Imagine what Marshall will mean to Fins

June, 22, 2010
6/22/10
10:58
AM ET
One of the most anticipated developments of training camp and the preseason will be how much the Miami Dolphins' offense will change with receiver Brandon Marshall on the field.

[+] EnlargeBrandon Marshall
AP Photo/J Pat CarterMiami hopes Brandon Marshall will help spread the field and transform the offense.
We weren't given any hints during offseason workouts. Marshall's hip surgery kept him off the field, leaving us to imagine how he will transform an offense that relied on the run before he arrived. Will quarterback Chad Henne air it out more?

With that in mind, I revisited some data from ESPN Stats & Information to see where Marshall might be able to help most.

One of the numbers that stood out is the Dolphins' lack of pass plays that went 20 yards or longer.

The Dolphins had the NFL's lowest percentage of pass plays that went 20-plus yards. They recorded 29 of them total -- only 8.7 percent of their pass plays.

The St. Louis Rams and Seattle Seahawks had the next-lowest numbers at 10.3 and 10.5 percent.

You might be surprised to see the New England Patriots were in the bottom five. Despite having one of the all-time great deep threats in Randy Moss (18 receptions of 20-plus yards by himself), the Patriots throw to Wes Welker so often their percentage of 20-plus pass plays was only 11 percent.

It's not difficult to understand why the Dolphins didn't do better in this area. While Henne is known for having a live arm, his receivers either didn't possess the proper speed (Greg Camarillo, Davone Bess, Brian Hartline) or the hands (Ted Ginn) to be vertical threats.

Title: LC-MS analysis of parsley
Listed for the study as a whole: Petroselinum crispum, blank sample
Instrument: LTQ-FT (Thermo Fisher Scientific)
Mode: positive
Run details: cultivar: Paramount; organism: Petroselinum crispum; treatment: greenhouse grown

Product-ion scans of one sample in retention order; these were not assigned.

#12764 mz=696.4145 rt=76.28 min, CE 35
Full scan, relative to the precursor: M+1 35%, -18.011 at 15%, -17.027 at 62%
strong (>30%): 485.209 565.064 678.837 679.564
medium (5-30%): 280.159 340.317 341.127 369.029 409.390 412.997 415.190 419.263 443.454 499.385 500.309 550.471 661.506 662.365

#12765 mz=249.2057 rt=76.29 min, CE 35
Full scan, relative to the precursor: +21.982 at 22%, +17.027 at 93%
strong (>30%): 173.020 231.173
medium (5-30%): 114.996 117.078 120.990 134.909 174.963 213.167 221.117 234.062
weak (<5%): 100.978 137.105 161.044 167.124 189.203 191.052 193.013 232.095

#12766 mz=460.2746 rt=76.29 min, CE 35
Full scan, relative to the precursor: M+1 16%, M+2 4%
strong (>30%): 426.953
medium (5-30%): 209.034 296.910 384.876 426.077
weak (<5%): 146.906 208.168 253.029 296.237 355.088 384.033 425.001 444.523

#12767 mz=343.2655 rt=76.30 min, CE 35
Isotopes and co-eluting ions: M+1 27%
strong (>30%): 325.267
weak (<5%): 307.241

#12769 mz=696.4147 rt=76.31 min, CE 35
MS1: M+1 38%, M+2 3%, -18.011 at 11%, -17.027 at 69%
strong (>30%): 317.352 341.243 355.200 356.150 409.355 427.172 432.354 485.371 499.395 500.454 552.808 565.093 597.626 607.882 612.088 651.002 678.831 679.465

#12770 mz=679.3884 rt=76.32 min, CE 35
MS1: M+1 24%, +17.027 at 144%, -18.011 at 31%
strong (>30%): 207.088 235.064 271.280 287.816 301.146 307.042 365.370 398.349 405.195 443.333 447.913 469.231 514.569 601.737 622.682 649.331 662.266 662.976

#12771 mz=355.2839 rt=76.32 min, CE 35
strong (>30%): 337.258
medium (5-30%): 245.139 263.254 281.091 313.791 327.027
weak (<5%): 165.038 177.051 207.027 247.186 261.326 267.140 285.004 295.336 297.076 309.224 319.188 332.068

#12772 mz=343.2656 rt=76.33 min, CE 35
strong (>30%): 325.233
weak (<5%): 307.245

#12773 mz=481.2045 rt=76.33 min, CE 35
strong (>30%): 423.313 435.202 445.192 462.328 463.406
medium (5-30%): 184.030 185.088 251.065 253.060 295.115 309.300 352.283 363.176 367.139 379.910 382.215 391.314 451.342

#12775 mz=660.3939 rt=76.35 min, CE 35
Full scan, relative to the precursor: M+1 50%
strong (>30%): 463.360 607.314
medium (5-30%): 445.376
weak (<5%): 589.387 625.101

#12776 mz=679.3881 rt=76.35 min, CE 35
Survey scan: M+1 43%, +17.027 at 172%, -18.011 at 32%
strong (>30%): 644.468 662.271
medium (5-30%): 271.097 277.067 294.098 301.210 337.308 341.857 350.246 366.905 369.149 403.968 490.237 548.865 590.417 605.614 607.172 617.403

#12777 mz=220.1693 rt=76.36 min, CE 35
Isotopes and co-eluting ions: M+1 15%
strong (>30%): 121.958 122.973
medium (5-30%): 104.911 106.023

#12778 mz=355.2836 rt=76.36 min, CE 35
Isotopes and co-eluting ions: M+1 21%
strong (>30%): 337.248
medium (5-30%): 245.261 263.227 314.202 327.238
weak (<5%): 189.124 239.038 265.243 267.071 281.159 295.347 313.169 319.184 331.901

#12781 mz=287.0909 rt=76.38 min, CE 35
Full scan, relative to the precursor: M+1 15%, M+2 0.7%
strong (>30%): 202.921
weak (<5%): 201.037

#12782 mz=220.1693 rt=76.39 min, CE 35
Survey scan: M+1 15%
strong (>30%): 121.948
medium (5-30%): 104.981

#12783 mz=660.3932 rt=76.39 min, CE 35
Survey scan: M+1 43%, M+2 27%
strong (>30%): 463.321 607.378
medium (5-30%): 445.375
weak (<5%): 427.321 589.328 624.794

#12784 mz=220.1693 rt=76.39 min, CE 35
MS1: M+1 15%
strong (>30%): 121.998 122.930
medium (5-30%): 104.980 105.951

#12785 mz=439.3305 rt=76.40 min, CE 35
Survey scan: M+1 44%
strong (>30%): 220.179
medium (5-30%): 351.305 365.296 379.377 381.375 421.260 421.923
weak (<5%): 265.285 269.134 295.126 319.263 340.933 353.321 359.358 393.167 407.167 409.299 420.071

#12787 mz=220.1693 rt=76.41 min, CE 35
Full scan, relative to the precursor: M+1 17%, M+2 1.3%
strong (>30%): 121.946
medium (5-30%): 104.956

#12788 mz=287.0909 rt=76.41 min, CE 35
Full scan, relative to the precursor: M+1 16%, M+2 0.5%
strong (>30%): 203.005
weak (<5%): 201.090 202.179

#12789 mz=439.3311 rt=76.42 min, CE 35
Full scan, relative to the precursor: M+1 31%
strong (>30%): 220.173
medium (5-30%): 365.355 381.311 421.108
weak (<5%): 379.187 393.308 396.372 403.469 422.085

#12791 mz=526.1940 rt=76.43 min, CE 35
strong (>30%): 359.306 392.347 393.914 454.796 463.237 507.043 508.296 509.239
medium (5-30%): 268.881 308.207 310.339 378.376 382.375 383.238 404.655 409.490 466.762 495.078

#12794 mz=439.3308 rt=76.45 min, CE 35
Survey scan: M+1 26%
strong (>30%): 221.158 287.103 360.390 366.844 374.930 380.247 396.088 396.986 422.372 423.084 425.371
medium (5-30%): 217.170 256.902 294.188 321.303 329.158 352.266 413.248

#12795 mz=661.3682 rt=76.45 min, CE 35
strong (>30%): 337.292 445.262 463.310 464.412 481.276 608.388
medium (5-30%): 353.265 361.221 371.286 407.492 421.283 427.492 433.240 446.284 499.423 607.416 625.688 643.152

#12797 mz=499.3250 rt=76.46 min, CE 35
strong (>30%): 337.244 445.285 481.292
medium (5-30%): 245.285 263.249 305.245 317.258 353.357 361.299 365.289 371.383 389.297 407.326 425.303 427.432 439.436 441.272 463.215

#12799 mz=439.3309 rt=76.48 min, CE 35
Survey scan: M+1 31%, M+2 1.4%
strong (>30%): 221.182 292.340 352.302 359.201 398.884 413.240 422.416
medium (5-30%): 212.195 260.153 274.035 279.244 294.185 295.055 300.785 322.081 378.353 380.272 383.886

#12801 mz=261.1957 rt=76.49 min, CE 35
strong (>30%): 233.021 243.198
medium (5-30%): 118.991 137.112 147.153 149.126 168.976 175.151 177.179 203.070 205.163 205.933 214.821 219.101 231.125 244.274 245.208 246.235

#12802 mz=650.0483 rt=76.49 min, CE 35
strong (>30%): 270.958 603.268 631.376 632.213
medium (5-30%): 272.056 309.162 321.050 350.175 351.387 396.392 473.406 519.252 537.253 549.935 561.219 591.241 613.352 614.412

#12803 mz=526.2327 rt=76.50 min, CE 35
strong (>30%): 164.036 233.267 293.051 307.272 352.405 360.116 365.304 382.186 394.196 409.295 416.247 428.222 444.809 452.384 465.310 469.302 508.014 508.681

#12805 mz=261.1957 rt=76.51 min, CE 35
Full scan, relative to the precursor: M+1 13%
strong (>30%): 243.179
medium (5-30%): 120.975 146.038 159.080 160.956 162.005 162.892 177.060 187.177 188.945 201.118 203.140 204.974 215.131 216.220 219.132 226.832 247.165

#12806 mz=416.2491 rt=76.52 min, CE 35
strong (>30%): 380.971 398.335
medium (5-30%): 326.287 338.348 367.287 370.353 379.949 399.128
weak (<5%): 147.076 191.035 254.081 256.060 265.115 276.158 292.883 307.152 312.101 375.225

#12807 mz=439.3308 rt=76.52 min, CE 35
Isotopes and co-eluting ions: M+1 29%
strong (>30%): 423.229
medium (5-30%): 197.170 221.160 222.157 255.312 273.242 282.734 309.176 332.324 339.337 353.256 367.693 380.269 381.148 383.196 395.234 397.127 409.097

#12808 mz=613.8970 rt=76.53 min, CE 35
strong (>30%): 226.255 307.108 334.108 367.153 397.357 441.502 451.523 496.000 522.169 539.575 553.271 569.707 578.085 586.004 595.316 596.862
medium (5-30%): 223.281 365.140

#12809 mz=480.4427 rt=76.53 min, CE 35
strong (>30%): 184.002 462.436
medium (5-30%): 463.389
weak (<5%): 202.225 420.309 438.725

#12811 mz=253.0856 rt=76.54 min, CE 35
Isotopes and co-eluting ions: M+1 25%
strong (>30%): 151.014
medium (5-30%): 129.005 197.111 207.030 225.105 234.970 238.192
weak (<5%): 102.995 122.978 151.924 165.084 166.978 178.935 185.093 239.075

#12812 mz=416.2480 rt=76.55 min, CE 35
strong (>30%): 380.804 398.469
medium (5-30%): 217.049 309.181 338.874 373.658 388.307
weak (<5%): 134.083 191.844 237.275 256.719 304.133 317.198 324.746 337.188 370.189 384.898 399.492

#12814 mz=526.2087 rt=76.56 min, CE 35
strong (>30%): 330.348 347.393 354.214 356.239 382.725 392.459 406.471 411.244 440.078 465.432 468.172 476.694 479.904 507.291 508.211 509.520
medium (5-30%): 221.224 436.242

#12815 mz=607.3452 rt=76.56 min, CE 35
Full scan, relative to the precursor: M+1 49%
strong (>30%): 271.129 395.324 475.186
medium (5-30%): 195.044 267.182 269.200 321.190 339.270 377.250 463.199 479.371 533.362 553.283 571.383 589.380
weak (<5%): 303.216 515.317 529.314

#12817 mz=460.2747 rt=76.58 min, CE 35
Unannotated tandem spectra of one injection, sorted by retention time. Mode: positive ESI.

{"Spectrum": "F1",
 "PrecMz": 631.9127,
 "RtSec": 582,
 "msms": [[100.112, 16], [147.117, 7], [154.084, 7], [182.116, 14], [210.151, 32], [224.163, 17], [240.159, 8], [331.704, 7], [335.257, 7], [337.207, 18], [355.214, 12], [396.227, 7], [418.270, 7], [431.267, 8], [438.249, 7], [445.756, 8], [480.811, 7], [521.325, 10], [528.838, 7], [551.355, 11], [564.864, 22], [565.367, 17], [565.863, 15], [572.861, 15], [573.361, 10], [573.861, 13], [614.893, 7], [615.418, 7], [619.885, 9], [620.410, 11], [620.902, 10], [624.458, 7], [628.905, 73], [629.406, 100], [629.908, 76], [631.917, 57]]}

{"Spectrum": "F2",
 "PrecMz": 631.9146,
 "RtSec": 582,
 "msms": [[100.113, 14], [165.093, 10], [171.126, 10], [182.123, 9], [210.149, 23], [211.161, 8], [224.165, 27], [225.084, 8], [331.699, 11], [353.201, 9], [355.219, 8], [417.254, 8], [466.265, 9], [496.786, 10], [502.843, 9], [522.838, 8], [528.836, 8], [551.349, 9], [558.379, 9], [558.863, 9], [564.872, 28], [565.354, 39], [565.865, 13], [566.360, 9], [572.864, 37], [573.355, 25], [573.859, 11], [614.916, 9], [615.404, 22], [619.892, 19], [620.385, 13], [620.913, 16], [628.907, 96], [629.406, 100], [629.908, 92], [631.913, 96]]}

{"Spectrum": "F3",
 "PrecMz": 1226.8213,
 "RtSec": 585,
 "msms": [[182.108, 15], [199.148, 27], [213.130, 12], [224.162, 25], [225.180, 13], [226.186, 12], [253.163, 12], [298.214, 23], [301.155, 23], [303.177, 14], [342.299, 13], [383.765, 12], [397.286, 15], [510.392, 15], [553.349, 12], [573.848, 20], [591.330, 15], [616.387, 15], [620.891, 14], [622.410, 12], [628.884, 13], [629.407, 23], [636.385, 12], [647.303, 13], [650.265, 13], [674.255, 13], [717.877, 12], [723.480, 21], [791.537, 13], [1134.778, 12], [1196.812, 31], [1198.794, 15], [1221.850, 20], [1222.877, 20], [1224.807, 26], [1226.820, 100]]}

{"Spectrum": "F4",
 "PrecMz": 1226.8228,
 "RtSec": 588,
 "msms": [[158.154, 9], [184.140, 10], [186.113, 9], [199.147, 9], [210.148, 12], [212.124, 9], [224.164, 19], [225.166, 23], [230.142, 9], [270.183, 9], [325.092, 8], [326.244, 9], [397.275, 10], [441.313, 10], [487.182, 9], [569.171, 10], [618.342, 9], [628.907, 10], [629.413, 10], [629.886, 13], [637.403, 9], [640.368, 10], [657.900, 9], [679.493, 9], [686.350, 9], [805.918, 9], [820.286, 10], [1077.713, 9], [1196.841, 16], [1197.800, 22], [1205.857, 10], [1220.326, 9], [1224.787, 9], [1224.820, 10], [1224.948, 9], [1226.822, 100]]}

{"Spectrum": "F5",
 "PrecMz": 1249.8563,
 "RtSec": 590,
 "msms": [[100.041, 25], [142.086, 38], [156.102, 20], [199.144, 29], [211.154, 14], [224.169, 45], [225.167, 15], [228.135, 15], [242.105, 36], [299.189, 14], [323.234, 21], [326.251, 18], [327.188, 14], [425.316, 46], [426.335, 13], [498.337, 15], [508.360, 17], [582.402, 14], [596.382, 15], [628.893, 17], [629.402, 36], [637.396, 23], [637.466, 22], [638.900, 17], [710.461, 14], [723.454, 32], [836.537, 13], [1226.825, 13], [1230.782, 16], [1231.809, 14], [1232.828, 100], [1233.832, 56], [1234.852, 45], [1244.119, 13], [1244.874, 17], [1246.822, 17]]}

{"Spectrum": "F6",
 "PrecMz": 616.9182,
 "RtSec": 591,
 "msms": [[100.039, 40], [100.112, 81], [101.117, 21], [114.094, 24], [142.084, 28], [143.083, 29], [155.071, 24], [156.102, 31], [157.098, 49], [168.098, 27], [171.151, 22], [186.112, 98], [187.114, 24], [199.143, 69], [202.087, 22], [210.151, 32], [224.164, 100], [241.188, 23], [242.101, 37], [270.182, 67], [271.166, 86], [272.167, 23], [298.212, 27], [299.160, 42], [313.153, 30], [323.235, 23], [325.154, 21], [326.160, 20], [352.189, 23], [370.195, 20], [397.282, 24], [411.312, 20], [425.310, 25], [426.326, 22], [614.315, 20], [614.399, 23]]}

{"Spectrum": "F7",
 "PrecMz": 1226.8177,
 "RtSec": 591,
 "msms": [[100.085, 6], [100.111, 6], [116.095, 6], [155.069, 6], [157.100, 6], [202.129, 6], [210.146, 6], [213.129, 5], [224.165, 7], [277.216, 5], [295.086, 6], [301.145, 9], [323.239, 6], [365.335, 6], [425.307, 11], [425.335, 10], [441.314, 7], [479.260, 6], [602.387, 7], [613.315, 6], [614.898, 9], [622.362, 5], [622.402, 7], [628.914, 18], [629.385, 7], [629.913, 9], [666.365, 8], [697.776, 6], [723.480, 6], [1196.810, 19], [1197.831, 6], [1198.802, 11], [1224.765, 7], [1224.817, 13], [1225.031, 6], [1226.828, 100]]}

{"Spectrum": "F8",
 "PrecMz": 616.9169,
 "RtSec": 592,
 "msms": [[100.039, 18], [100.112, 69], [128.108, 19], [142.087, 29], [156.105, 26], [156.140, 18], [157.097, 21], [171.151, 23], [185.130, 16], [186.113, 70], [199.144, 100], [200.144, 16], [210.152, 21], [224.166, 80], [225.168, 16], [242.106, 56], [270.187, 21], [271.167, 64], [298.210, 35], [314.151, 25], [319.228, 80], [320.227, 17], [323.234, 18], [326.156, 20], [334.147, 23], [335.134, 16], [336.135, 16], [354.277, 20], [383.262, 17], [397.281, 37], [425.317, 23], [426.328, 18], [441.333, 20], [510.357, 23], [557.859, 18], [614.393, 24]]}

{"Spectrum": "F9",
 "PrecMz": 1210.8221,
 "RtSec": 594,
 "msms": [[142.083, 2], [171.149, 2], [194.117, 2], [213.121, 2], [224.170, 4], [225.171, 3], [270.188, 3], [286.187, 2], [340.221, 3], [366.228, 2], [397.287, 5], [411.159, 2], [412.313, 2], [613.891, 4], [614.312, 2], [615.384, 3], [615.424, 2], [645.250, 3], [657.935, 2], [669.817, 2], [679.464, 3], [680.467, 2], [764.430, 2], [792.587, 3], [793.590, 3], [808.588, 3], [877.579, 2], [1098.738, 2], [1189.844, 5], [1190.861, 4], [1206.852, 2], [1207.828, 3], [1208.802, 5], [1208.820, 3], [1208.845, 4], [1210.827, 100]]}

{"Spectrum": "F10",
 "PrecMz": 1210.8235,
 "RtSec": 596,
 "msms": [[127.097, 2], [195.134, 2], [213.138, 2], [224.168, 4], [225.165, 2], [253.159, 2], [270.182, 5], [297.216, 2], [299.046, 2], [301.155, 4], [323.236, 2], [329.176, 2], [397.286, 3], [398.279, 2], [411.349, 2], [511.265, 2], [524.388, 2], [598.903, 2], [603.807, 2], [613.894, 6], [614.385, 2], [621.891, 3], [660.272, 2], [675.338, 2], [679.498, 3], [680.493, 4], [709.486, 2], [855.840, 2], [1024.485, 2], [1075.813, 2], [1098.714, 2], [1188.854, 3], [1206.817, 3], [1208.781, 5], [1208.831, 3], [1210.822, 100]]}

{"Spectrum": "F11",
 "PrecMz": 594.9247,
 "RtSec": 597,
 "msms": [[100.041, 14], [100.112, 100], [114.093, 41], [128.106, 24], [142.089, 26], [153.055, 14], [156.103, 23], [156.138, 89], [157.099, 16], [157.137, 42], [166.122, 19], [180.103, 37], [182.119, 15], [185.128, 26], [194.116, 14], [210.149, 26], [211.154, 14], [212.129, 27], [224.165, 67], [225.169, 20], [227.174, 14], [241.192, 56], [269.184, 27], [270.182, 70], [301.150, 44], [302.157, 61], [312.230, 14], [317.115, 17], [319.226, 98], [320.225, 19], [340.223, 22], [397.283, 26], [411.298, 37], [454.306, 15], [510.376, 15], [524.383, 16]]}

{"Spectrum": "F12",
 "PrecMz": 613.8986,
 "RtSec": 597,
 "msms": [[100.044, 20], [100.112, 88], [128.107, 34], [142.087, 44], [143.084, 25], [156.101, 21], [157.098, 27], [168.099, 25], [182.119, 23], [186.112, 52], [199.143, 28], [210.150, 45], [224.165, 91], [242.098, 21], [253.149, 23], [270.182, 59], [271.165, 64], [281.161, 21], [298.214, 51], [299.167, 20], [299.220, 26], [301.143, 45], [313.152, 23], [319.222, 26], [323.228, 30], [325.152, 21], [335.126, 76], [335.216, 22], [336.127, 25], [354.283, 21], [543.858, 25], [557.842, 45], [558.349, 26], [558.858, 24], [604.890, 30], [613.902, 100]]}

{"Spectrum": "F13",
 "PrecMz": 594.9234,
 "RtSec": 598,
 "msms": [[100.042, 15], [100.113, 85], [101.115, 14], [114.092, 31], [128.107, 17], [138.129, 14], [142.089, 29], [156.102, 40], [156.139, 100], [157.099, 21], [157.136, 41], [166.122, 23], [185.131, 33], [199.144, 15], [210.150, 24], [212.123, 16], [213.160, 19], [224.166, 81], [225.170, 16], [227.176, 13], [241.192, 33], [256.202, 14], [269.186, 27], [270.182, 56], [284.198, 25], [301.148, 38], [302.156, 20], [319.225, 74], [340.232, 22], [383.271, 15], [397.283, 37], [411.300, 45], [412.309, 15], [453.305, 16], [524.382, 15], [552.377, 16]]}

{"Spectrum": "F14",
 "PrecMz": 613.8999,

The Dolphins had the fourth-lowest completion percentage on passes that traveled over 20 yards in the air. They completed 11 of their 51 attempts, or 21.6 percent. The only teams worse were the Detroit Lions, Seahawks and Rams.

Marshall should correct that, right?

Maybe. He tied for third with 101 receptions. But only 11 of his catches went for 20 yards or more (whether through the air or with yards after the catch), tying him with 10 others for 39th.

Where Marshall certainly will help is in yards after the catch. He's one of the best at that.

The Dolphins, meanwhile, were among the worst in YAC. Of all their receiving yardage, 38.9 percent came after a reception. That was the NFL's fourth-lowest percentage and only 4.6 percent better than the Tampa Bay Buccaneers at the bottom.

What will make the next couple months fascinating is we still don't know how the Dolphins will use Marshall. We're familiar with what Denver Broncos coaches Mike Shanahan and Josh McDaniels preferred, but Dolphins coach Tony Sparano might have other plans.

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